match.text = 'What is love? Oh please do not hurt me.'
    root.matches.add(match)
print(len(root.matches))
>>> 1
print(root.matches[0].granularity)
>>> 0
print(root.matches[0].adjacency)
>>> 1

adjacency

In the code snippet and diagram above, we initialized a Document as root with the text: What is love? Oh, baby do not hurt me.. And a Document with text What is love? Oh please do not hurt me was added as a match to the root. The matched document match is a document without any parents, so it stays at the same level as root with a granularity value of 0. Meanwhile, since match is the retrieved result from root, so the adjacency increased to 1.

By default, the root node has an adjacency of 0, and the value increases by 1 when it hits a match.

Let’s go deeper: Recursive Document Representation

Till now, we’ve introduced chunks and matches with a depth of 1. While in a real-world scenario, things could be much more complicated than this. For instance, a chunk could be further divided into small chunks, and a chunk at any level might have it’s own matches at that level.

go-deeper

Jina has defined a recursive structure with arbitrary width and depth instead of a trivial bi-level structure. Roughly speaking, chunks can have the next level chunks and the same level matches; and so do matches. This could go on and on. The following figure illustrates this structure Ref: New Features in Jina v0.5 You Should Know About.

recursive

This recursive structure provides Jina the flexibility to cover any complex use case that may require search at different semantic units. Besides, the recursive structure enables Jina rankers to accumulate scores from lower granularities to upper granularities, such as Chunk2DocRankers. For example, in NLP a long document is composed of semantic chapters; each chapter consists of multiple paragraphs, which can be further segmented into sentences. In CV, a video is composed of one or more scenes, including one or more shots (i.e. a sequence of frames taken by a single camera over a continuous period of time). Each shot includes one or more frames. Such hierarchical structures can be very well represented with the recursive representation.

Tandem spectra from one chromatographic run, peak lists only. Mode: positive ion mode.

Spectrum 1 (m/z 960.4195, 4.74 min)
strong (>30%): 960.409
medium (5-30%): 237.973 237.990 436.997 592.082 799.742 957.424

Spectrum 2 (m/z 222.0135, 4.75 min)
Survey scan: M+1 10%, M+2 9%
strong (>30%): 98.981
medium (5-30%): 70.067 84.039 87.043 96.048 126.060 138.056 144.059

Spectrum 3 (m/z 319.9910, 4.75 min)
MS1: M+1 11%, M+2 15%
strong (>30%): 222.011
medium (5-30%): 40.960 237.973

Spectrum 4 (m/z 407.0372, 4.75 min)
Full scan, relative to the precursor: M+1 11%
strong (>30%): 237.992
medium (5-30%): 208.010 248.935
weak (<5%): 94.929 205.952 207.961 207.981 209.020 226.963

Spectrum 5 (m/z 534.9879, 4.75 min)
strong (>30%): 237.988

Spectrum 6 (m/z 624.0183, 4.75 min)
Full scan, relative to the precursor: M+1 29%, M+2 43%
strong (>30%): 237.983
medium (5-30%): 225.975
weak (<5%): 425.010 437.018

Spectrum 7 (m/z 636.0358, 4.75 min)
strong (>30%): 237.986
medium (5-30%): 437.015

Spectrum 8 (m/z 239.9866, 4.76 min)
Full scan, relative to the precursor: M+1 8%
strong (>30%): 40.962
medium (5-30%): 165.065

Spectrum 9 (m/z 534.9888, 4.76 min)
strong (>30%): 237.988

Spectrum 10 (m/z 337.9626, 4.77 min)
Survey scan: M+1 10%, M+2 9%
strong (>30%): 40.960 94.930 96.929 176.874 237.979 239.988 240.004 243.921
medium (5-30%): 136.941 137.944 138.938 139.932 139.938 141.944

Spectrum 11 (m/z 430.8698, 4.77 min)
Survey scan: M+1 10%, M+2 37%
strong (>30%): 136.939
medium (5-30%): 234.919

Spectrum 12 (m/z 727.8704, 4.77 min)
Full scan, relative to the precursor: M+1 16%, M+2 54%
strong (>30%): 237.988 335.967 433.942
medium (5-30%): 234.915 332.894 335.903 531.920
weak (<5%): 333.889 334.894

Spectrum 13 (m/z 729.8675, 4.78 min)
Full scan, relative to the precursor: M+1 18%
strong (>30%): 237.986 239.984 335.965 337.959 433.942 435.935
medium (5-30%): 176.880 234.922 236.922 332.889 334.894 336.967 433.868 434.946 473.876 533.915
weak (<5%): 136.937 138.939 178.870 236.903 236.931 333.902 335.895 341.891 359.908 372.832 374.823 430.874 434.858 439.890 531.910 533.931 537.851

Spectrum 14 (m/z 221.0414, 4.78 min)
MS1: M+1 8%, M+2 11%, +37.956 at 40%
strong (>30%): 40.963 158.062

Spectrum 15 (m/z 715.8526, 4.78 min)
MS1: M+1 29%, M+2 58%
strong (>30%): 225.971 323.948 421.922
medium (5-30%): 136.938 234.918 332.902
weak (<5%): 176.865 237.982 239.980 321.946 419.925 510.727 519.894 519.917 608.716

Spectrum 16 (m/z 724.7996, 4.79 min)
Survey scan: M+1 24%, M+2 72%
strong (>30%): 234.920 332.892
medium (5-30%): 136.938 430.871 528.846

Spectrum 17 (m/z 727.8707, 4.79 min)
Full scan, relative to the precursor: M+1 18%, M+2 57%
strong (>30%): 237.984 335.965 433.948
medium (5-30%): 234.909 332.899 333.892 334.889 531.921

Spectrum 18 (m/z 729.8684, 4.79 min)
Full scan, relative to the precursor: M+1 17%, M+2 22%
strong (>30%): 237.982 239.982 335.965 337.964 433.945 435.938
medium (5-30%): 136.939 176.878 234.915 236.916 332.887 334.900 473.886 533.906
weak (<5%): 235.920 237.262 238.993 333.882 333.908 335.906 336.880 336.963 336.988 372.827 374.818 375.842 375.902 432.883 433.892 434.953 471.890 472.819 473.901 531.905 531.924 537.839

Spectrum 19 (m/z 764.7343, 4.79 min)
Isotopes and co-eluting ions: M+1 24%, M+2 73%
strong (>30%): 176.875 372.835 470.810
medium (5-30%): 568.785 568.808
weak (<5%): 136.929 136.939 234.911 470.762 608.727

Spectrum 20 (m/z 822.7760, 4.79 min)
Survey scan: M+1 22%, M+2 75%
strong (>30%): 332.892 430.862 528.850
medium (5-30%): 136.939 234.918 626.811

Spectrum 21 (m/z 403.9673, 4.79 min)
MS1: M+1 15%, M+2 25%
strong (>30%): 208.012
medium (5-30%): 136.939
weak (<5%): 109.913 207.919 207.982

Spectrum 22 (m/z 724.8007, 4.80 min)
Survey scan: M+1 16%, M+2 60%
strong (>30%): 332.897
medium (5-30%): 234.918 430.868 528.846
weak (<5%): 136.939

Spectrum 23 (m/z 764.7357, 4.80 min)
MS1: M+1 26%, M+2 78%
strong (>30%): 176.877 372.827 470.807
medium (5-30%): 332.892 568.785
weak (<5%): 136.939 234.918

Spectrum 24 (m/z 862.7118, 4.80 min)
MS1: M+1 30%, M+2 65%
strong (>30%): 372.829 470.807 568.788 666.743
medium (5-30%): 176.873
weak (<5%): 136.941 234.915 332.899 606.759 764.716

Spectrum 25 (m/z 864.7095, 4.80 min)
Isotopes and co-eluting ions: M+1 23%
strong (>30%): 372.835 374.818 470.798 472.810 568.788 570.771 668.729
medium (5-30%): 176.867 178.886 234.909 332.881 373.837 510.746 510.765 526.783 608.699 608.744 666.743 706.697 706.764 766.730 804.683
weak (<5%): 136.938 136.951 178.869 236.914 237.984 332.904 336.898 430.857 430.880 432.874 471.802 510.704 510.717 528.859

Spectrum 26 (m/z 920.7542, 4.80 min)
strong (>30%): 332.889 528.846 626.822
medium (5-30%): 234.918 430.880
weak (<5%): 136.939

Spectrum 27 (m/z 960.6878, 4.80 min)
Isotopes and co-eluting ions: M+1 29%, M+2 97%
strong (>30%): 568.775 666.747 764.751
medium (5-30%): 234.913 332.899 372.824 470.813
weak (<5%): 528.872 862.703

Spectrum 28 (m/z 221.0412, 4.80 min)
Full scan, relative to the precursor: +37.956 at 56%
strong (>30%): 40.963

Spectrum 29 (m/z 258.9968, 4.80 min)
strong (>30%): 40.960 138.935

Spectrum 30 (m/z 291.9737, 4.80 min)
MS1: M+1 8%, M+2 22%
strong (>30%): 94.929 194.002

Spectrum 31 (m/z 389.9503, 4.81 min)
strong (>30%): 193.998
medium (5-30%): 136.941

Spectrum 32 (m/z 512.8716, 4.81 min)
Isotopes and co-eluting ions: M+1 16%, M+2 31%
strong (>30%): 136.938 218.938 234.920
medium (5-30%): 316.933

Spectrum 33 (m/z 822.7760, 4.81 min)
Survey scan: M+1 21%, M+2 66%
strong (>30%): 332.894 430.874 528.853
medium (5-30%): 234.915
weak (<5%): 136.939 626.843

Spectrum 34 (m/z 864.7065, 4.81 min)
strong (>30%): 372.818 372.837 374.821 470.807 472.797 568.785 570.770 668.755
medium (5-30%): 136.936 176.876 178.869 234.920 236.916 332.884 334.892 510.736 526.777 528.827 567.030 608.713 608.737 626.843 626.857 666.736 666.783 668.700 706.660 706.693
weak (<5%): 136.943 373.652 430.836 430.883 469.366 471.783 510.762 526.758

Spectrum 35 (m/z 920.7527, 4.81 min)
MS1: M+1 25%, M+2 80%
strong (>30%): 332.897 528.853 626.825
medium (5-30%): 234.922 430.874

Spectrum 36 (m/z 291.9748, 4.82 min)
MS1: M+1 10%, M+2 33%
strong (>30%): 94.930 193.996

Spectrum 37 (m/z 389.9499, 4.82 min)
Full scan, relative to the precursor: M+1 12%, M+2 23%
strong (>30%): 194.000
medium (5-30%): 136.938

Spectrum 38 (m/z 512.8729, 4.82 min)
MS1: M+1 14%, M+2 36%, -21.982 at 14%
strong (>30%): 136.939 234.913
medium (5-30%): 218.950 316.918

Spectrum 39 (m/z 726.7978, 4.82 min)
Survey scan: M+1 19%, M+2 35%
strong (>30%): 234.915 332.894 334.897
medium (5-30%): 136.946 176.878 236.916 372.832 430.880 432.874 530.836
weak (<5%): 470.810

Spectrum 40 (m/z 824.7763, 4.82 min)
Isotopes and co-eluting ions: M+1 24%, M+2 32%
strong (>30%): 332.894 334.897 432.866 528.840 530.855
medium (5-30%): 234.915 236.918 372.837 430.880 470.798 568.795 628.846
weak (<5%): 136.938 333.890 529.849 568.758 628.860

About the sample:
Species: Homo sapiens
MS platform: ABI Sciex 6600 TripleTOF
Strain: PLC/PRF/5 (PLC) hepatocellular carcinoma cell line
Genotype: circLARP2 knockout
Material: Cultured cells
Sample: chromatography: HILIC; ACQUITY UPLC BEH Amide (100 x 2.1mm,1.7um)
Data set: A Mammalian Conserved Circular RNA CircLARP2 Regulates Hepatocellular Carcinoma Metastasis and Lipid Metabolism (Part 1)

If we look from a tree view (with a depth of 3):

tree-view

Document Traversal with traversal paths

As you already learned from Jina 101, you needs to apply transformation (i.e. a callback) on a different level of documents. Given the tree structure, how could we achieve that? The answer is traversal.

Jina has defined a method called traversal within the class of Document, which looks like this:

def traverse(self, traversal_path: str, callback_fn: Callable, *args, **kwargs) -> None
    """Traversal apply `:meth:callback_fn` on the recursive tree representation."""
    ...

This allows you to apply callback_fn based on traversal_path. The traversal_path is defined as below:

nodes

With these pre-defined node names, you’re able to apply any callbacks (defined as _apply_all in the driver) to a specific node. In the below YAML configuration, the VectorSearchDriver was applied to node c, KVSearchDriver was applied to node cm (matches of chunks).

!CompoundIndexer
...
requests:
  on:
    SearchRequest:
      - !VectorSearchDriver
        with:
          traversal_path: ['c']
      - !KVSearchDriver
        with:
          traversal_path: ['cm']